The renovation design and build process for a living room, dining room or home office
The design and build process is a lot more straightforward for living areas than it is for kitchens, bathrooms and laundries due to the absence of plumbing.
Whilst it’s common to work with an interior designer for the whole home or specifically the kitchen or bathroom, it’s less likely to enlist an interior designer for the living areas alone. If you did though, the process would go something like this:
- Design briefing
- Concept images and discussion
- Proposed layout and approval (with revisions as needed)
- Developed design (3D drawings reflecting fixtures, finishes and equipment)
- Tendering / pricing
- Detailed design, including FF&E schedules
- Finalised pricing
- Enter contract / procurement
If you happen to be completing this work in conjunction with a new kitchen as part of your new open-plan living space, then you might also find value in my Pinterest-Worthy Kitchens ebook.
Much like the design, the build is also more straightforward for these spaces. The most complex thing you’re likely to come across is temporary propping and installing of structural steel or laminated beams if you’re removing a load-bearing wall. See the structural engineering section of my Heating, Insulation, Engineering and Services ebook for more on this.
- Temporarily disconnect power and lighting sources to ensure safety
- Demolition of walls and floor coverings as required and temporary propping (if removing a load-bearing wall)
- Framing for any new walls or openings and installation of new structural steel or laminated beams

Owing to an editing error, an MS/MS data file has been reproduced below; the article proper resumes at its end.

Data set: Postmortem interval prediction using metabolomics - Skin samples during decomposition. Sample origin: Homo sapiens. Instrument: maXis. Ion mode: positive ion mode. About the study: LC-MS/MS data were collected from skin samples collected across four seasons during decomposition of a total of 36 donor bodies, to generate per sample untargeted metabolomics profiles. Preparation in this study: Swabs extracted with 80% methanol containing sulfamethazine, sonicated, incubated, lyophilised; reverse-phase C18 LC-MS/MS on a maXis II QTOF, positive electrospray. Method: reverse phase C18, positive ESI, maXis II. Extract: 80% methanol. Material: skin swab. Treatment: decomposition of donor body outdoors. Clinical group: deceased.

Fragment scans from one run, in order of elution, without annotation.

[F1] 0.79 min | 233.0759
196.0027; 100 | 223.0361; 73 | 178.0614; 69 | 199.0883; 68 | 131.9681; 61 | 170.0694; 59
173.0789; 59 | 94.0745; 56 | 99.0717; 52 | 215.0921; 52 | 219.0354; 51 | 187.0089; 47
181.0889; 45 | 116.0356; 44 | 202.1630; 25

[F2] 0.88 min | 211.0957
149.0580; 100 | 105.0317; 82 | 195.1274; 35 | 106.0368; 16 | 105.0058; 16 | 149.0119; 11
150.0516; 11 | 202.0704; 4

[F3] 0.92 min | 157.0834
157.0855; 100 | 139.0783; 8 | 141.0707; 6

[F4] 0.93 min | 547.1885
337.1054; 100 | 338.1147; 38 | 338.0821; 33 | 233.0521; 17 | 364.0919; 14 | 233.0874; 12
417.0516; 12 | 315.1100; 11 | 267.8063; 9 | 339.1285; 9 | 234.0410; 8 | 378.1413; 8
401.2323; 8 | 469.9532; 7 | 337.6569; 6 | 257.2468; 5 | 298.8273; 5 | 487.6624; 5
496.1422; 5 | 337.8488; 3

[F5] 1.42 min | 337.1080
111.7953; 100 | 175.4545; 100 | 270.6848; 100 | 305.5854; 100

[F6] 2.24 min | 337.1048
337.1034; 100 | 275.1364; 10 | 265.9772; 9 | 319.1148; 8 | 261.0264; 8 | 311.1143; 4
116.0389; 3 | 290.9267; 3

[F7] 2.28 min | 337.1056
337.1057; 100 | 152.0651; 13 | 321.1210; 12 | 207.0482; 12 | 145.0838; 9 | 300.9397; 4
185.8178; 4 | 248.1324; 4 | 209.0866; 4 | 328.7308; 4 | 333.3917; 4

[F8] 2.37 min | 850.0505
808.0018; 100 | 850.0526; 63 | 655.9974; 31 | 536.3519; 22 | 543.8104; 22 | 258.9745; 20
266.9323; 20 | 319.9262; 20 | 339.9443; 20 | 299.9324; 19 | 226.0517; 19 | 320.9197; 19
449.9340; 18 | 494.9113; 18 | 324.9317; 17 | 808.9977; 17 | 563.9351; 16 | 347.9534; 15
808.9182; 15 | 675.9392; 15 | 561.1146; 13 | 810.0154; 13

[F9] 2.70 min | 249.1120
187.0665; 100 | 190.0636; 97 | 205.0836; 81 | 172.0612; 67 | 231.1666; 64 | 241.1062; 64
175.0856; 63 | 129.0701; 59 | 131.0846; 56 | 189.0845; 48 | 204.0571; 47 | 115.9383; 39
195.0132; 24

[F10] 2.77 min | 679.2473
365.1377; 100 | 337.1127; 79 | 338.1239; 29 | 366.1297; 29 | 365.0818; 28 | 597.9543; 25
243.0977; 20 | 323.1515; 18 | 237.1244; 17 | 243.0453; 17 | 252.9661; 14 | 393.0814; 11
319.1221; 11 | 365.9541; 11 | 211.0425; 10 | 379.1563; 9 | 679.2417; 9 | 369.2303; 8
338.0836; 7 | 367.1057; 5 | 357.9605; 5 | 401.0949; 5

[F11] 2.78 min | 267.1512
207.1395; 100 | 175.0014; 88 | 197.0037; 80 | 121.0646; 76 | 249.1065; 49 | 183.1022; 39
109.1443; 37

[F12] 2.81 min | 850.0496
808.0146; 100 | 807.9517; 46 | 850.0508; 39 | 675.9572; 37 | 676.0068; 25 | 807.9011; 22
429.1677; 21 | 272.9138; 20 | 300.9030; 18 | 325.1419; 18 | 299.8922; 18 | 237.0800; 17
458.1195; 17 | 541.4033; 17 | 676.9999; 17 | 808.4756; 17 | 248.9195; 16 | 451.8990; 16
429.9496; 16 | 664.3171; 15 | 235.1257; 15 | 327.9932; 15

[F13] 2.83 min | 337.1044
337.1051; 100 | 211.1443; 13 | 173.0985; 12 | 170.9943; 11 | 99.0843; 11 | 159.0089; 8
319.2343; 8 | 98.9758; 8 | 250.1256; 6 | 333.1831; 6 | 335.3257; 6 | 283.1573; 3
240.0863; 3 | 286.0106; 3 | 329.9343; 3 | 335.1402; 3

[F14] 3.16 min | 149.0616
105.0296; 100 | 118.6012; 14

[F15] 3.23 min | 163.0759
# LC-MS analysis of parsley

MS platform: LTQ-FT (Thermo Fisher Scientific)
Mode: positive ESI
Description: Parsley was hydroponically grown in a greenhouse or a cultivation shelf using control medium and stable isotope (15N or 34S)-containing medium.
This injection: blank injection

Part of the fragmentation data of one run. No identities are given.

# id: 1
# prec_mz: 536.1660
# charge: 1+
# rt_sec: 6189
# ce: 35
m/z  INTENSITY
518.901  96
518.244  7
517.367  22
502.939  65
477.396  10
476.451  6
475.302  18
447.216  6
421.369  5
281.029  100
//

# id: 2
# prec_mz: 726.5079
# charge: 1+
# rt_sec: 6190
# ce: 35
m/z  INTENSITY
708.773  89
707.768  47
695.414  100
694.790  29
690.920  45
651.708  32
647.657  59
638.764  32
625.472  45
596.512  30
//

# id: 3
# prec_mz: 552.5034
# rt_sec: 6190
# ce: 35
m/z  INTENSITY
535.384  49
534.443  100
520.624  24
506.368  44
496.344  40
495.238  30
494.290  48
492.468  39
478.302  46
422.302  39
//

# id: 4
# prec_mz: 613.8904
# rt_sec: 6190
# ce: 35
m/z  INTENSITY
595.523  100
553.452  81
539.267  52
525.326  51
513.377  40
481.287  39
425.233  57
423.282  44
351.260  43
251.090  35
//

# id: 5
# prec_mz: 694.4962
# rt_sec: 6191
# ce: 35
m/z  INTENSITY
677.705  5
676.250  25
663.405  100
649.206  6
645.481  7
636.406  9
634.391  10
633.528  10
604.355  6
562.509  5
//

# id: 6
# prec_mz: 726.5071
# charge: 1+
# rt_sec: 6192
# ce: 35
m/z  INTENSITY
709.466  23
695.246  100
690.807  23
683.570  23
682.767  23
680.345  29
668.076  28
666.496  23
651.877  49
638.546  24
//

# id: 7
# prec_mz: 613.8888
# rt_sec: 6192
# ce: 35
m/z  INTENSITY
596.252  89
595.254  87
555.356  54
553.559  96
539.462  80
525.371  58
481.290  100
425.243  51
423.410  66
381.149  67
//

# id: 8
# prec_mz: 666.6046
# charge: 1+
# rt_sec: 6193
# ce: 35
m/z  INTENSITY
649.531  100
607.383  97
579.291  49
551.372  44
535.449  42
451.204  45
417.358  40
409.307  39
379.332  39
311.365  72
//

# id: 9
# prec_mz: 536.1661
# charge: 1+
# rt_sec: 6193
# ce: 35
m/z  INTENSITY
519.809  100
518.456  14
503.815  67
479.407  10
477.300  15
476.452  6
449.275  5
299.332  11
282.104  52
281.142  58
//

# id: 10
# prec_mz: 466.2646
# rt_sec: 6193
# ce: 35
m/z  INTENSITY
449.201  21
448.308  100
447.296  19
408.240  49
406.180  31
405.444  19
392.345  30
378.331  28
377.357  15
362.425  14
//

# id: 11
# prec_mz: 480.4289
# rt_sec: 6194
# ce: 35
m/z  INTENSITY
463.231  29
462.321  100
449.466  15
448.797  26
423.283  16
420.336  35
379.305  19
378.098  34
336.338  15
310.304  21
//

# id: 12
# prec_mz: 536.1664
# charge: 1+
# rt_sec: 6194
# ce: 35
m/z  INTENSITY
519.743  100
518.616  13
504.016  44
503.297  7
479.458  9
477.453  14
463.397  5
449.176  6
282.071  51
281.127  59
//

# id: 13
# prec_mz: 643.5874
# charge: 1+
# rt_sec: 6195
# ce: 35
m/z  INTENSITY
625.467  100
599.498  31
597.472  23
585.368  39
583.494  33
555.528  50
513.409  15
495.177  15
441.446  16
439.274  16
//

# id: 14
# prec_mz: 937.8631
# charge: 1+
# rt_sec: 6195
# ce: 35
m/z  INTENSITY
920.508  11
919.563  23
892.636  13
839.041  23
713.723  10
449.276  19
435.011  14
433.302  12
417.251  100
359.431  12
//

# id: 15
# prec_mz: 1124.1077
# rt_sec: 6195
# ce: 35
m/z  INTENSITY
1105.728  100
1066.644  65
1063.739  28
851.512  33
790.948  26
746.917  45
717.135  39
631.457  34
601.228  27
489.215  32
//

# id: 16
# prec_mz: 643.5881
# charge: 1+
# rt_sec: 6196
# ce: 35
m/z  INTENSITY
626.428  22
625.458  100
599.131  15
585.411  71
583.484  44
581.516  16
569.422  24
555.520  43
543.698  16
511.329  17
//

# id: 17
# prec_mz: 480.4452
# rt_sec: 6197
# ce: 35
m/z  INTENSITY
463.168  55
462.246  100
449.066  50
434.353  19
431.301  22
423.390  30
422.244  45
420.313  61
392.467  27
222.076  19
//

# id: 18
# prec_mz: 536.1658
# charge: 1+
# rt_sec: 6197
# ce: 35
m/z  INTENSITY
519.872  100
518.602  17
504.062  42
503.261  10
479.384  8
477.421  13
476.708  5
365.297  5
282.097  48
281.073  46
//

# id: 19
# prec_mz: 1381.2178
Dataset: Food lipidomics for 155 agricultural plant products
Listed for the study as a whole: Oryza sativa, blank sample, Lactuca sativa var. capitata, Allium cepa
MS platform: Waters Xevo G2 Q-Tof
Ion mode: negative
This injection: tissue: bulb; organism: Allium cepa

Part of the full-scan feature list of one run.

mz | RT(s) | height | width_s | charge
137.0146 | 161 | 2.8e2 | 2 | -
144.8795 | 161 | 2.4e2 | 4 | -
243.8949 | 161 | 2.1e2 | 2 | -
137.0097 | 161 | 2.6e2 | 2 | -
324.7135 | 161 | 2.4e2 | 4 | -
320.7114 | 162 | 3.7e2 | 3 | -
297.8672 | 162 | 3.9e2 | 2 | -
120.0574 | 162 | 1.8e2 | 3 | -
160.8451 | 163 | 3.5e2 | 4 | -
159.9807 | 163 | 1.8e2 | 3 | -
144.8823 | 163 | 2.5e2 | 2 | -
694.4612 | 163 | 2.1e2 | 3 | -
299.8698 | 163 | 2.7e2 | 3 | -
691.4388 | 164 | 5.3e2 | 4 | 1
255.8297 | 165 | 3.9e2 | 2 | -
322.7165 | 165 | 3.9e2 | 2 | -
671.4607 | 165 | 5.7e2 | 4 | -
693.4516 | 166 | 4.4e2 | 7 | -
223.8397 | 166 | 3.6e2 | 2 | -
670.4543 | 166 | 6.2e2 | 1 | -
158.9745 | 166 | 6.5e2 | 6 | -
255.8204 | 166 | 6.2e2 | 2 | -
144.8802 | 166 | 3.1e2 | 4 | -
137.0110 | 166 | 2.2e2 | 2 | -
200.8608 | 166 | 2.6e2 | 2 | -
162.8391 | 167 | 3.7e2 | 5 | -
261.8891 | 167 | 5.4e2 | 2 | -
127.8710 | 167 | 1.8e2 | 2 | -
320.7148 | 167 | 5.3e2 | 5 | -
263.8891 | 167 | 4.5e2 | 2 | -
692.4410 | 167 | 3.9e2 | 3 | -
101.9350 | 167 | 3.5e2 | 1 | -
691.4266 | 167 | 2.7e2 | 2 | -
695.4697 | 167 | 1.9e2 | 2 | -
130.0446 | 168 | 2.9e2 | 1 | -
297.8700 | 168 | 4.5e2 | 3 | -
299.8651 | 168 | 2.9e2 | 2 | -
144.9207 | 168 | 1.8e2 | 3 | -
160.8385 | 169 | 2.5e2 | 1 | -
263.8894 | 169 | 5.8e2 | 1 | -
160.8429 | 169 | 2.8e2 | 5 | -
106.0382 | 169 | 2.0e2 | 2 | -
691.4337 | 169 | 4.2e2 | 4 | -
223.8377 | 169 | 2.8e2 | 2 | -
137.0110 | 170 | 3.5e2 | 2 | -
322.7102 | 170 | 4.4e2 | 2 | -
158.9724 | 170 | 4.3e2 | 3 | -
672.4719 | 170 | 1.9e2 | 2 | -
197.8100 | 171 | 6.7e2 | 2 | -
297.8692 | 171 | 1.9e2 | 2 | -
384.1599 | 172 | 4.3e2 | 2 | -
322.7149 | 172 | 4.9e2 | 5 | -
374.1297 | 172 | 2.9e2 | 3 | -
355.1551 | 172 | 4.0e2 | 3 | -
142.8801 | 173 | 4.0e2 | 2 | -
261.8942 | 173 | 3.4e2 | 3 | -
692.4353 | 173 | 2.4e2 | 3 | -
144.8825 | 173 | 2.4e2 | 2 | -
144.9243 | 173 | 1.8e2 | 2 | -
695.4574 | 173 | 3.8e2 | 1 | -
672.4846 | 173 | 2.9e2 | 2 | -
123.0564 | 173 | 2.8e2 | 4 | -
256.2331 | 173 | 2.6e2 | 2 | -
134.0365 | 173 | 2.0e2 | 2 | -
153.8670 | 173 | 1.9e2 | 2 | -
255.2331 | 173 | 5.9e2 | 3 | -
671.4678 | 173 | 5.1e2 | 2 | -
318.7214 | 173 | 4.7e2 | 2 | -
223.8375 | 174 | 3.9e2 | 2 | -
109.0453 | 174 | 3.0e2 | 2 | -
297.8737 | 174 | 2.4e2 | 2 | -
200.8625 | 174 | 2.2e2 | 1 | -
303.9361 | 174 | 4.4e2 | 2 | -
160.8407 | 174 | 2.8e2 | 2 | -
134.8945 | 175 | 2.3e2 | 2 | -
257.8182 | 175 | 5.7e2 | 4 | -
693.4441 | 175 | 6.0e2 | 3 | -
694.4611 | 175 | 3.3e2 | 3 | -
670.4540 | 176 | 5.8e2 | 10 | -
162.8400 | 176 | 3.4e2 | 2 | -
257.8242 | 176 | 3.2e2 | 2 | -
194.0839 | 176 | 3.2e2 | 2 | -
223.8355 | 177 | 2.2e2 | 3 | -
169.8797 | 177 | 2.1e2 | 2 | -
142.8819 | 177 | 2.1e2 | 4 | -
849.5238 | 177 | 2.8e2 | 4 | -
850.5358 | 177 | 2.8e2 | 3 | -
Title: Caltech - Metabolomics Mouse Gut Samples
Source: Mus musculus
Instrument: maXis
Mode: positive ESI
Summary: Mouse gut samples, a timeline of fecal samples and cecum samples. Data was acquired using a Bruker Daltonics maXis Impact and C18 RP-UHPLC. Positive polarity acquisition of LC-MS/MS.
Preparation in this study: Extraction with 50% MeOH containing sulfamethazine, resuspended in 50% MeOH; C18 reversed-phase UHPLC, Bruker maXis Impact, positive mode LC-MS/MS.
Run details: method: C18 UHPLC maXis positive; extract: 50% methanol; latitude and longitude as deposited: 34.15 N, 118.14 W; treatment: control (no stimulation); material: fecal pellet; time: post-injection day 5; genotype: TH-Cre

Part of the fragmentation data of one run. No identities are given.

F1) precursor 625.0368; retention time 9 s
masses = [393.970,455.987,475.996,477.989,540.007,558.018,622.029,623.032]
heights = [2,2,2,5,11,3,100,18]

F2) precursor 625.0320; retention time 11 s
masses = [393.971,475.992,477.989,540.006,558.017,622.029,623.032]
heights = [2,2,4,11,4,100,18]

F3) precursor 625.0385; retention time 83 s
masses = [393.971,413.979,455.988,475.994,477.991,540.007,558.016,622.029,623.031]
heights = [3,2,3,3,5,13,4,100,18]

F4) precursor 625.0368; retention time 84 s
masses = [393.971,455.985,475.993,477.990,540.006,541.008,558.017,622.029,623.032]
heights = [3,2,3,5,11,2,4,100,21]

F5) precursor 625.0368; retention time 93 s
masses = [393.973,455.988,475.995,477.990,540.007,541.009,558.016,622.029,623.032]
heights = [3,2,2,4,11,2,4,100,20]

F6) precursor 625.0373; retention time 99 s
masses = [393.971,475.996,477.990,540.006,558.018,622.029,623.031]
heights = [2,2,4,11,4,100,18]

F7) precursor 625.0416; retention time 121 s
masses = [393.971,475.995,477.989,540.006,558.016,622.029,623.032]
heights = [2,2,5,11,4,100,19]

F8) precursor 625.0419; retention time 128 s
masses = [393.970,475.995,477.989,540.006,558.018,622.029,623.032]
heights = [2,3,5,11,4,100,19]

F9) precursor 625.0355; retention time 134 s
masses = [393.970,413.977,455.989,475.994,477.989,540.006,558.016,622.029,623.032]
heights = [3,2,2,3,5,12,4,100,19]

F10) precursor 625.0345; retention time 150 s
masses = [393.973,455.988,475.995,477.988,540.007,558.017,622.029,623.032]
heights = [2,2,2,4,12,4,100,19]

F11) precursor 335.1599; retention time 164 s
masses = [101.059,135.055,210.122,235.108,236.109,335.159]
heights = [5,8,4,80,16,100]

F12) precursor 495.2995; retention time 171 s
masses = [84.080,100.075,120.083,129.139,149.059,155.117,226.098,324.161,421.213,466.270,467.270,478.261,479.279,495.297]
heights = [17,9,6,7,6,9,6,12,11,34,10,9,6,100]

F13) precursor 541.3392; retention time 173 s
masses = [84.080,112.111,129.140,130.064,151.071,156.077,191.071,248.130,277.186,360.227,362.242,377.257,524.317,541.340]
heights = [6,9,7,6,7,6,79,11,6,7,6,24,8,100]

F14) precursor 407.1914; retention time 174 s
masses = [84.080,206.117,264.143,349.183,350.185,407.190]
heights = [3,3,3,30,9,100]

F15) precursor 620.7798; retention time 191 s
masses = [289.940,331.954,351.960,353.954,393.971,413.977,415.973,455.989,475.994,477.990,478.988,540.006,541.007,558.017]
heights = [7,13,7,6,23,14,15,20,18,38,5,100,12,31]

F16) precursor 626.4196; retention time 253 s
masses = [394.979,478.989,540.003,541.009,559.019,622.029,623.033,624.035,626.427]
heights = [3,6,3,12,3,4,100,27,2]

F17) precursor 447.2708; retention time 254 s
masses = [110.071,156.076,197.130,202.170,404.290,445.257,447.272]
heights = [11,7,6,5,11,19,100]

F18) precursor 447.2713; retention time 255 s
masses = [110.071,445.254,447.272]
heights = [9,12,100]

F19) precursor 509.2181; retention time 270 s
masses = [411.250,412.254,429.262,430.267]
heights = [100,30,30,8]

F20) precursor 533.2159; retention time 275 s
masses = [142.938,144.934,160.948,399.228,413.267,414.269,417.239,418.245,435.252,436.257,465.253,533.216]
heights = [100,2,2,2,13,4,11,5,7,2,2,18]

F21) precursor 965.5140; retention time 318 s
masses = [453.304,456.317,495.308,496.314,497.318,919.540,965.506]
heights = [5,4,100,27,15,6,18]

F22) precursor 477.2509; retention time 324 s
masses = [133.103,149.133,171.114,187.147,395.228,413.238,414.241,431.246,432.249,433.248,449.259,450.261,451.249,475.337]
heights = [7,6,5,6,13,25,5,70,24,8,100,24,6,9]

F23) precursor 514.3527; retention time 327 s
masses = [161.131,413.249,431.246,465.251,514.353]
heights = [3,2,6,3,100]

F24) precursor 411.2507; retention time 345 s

- First fix services (if there are any changes being made to the power and lighting layouts)
- Line and stop walls (line / lining = with plasterboard) and insulate if necessary
- Painting and floor finishes
- Joinery installation – if you’re installing a custom-made entertainment unit or wall of shelving and cupboards
- Second-fix services including installing the TV or projector equipment and new light fittings
- The installation of other fixtures and fittings if applicable, including doorknobs / handles etc if not already done
- Testing of services and equipment; completion
If a Building Consent is required, i.e. if you’re removing a load-bearing wall to facilitate an open-plan layout, then inspections will likely take place after the first fix and after lining the walls, with a final inspection at project completion.
Regardless of whether a Building Consent is required, I would always recommend obtaining compliance documentation from the contractor(s). In New Zealand, that would include (but not necessarily be limited to) the relevant Producer Statement (PS3) from the builder and a Certificate of Compliance (CoC) from the electrician.
Before you engage any contractors, make sure they are suitably qualified and hold any necessary insurances for the work they’re undertaking or advising on. Generally, this means Business Liability (which includes Public Liability); sometimes Professional Indemnity if they’re completing any design work; and Motor Vehicle if they’re using vehicles around your property. It’s always recommended that as the property owner, you take out your own Contract Works insurance to protect your asset. Please speak with an Insurance Broker for advice specific to your project and location.
Do you have plans to renovate your living room? What about your dining room or home office?
My Lifestyle Spaces Handbook helps you to design a living room, dining room, and home office to complement your lifestyle with these layout, furniture and decor ideas.
The living room, dining room and home office create so much of the atmosphere in a home. If you’ve got a vision in mind but you’re not sure how to bring it to life, this guide will help you plan for the perfect communal space to complement your lifestyle.
The pages in this ebook contain everything you need to know about layout, furniture, considerations for orientation, proximity to other spaces and decor.